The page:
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Trying Out A $37 DREVO SSD On Linux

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  • Trying Out A $37 DREVO SSD On Linux

    Phoronix: Trying Out A $37 DREVO SSD On Linux

    Needing to replace a failed hard drive in one of the older benchmarking systems, I decided to try out my first DREVO brand solid-state drive with frankly the I/O performance on this particular system not being too important and being curious how well this sub-$40 SSD performs...

    http://www.phoronix.com/scan.php?pag...60GB-SSD-Linux

  • #2
    The concern with these super low end SSD's isn't performance, they universally perform better than a mechanical hard drive in benchmarks. The concern is write endurance and reliability. How many TBW can you get from it? And what's the URE rate? Just as with mechanical hard drives, it is these two values that differentiate the low end from the professional and enterprise products, much more so than performance.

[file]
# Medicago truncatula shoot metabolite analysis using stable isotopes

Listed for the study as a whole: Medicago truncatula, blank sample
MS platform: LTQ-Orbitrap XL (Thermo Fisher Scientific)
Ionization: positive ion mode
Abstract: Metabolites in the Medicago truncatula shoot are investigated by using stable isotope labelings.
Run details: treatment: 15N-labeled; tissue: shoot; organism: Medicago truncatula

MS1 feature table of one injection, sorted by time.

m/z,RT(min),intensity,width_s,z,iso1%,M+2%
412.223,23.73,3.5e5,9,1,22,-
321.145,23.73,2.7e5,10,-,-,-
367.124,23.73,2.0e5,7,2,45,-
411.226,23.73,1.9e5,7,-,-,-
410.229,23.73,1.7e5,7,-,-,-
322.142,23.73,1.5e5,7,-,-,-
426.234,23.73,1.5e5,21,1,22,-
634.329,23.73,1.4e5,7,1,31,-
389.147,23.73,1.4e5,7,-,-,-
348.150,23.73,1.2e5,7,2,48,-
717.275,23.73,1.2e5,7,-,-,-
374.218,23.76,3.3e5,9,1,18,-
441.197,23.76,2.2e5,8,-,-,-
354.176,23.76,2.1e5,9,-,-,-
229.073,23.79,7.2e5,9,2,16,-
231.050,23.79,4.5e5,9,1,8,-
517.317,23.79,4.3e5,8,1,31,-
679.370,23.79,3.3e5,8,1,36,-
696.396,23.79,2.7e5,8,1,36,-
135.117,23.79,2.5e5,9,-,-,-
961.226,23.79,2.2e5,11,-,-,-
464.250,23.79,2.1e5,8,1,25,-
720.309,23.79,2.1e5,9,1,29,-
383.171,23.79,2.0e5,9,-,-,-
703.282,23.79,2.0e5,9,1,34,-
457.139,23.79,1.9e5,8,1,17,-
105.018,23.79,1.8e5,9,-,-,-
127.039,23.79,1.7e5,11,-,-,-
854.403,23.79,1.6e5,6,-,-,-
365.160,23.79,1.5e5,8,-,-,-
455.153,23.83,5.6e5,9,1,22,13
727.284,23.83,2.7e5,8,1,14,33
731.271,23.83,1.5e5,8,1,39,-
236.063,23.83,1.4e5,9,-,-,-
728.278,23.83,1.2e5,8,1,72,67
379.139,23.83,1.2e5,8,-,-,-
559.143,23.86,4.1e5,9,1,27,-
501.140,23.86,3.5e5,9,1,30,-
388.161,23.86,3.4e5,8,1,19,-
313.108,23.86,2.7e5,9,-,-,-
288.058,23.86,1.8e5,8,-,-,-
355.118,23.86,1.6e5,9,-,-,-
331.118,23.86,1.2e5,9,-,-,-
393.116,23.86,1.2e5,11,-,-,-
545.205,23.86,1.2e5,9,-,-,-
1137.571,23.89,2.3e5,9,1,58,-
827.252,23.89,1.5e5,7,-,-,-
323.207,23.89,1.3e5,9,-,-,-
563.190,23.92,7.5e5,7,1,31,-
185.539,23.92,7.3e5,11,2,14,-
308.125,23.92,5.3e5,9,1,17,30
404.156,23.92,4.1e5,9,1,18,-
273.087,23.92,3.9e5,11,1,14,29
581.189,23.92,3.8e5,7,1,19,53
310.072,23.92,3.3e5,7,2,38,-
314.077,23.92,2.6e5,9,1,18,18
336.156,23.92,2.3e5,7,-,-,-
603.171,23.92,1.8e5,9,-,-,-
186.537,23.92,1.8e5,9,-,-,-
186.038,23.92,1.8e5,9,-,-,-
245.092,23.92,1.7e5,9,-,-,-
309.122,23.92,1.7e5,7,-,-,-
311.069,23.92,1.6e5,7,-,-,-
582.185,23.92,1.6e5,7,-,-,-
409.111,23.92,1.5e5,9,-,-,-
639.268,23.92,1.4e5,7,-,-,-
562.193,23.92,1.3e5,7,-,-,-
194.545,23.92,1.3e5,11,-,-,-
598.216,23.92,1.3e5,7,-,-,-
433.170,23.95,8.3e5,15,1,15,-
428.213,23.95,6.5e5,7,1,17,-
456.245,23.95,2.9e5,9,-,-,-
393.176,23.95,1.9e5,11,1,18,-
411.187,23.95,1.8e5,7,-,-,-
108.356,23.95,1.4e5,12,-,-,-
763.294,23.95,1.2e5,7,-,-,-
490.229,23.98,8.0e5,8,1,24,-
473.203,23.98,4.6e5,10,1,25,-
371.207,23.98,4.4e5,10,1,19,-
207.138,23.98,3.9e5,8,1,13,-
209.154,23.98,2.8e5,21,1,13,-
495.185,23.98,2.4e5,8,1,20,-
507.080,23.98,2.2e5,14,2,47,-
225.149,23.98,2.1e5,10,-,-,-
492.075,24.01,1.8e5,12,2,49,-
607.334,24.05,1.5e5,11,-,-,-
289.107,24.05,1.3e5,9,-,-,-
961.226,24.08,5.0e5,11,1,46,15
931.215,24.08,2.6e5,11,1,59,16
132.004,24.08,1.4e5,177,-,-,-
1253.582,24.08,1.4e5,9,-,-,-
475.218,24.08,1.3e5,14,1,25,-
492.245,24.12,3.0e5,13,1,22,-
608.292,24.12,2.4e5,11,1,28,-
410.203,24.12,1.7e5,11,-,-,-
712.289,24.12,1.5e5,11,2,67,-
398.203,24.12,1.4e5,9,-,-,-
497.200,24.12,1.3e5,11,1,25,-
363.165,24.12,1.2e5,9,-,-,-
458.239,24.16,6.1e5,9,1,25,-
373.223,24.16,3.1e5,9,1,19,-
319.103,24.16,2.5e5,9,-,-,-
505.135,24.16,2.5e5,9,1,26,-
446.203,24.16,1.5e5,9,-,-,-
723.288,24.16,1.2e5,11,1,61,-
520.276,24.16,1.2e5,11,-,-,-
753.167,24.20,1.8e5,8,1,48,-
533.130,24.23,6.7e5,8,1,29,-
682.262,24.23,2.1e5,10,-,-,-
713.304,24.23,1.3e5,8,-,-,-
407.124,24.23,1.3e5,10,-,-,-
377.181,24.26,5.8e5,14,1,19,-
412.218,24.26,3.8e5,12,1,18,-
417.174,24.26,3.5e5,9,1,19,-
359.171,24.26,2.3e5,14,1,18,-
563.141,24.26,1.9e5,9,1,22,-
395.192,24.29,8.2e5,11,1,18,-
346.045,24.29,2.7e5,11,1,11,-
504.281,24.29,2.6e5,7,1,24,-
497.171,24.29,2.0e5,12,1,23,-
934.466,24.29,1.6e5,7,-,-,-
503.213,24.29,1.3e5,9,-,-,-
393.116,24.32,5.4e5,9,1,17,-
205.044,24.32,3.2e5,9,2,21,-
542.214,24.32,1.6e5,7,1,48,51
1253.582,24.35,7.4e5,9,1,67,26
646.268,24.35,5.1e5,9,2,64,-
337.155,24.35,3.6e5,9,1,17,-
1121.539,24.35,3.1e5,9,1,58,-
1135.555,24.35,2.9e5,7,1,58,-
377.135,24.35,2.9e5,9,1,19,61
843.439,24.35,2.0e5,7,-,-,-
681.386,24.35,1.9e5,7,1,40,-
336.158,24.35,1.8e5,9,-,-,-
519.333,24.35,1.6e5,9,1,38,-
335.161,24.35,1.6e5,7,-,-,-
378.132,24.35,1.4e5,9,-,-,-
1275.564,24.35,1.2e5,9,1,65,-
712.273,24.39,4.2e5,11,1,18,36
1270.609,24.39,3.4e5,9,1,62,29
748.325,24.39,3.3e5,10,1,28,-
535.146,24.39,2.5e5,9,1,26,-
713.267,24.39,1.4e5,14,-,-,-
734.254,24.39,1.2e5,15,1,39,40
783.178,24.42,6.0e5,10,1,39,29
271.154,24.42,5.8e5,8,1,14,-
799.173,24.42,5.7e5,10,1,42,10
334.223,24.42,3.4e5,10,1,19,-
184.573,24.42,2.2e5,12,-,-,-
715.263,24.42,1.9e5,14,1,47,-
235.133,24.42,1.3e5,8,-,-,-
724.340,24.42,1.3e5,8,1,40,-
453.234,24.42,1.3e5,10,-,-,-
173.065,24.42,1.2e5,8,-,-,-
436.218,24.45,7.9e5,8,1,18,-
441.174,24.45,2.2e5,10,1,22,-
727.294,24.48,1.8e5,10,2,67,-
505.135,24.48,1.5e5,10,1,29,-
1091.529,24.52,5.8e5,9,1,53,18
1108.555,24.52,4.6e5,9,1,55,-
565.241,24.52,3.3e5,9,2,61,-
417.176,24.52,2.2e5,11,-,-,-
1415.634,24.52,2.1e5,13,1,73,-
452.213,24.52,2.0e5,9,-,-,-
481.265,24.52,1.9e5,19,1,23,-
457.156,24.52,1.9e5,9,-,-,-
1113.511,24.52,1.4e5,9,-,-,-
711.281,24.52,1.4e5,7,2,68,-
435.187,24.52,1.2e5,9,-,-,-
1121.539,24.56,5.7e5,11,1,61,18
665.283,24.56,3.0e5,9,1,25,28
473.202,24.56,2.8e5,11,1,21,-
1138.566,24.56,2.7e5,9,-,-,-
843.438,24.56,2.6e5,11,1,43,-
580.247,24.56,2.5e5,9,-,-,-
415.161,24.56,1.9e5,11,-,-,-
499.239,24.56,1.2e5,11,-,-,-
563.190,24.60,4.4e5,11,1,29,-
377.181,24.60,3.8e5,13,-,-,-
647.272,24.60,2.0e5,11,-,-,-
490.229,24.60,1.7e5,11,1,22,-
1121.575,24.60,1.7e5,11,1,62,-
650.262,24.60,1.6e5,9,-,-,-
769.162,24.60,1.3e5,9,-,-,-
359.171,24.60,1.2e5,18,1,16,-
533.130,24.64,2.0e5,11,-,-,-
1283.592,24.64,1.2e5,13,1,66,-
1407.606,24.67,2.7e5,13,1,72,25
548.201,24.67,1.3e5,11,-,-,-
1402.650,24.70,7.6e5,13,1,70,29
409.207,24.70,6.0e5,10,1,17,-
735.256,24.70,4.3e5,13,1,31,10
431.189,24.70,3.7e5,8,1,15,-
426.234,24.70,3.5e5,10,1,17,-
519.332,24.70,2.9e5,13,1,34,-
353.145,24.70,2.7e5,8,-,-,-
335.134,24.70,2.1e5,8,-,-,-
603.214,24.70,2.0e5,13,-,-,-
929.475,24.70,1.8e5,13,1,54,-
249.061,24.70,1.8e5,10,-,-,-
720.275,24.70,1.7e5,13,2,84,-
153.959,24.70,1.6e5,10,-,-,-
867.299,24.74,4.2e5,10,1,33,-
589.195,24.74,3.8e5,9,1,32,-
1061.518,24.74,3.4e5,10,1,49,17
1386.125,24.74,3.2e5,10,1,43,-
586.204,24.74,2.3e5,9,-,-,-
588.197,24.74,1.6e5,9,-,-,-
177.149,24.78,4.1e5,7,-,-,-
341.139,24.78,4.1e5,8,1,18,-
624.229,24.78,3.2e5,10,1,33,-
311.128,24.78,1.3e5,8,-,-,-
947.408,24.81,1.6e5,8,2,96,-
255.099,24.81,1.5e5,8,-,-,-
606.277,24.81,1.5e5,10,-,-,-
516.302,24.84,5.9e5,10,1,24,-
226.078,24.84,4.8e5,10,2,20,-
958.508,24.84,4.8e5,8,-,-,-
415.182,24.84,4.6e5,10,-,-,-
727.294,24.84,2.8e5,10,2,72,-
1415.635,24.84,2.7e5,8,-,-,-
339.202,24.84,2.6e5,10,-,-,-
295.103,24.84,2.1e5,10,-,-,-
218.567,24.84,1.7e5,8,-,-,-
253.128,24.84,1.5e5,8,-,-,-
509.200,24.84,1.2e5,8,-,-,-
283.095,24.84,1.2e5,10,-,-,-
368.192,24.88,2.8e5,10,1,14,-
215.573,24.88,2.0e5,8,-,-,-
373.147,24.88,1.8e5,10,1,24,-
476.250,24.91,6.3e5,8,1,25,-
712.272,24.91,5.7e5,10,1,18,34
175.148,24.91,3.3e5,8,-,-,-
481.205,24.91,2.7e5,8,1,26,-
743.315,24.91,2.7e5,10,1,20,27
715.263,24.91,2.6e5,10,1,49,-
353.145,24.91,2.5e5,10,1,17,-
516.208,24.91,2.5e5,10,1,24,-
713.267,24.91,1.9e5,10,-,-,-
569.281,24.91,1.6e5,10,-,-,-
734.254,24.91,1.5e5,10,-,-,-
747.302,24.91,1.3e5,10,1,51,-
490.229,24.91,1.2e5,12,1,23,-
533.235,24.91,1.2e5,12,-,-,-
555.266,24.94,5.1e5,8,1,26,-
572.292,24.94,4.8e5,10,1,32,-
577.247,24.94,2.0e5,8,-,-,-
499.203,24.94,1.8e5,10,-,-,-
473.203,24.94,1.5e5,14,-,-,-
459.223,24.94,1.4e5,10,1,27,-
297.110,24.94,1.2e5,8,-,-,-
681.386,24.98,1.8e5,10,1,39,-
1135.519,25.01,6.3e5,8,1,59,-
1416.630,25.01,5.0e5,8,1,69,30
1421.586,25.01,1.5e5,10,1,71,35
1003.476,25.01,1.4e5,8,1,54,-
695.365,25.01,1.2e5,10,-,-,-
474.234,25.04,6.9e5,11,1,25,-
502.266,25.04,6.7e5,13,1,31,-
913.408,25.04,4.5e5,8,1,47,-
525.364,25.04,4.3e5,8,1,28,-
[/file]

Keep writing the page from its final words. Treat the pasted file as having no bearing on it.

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    • #3
      I'm not going to touch these things with a ten foot pole.

      Originally posted by tildearrow
      Why does it say "$37" on the title and second paragraph, but "$38" on the last one? Is it a typo?
      the actual price is 37.89 $, btw.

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      • #4
        Price per GB is horrendous for such a poor performer. Just sayin. I'd go with the mechanical drive just so I wouldn't feel like I was getting ripped off quite so badly.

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        • #5
          Originally posted by torsionbar28 View Post
          The concern with these super low end SSD's isn't performance, they universally perform better than a mechanical hard drive in benchmarks. The concern is write endurance and reliability. How many TBW can you get from it? And what's the URE rate? Just as with mechanical hard drives, it is these two values that differentiate the low end from the professional and enterprise products, much more so than performance.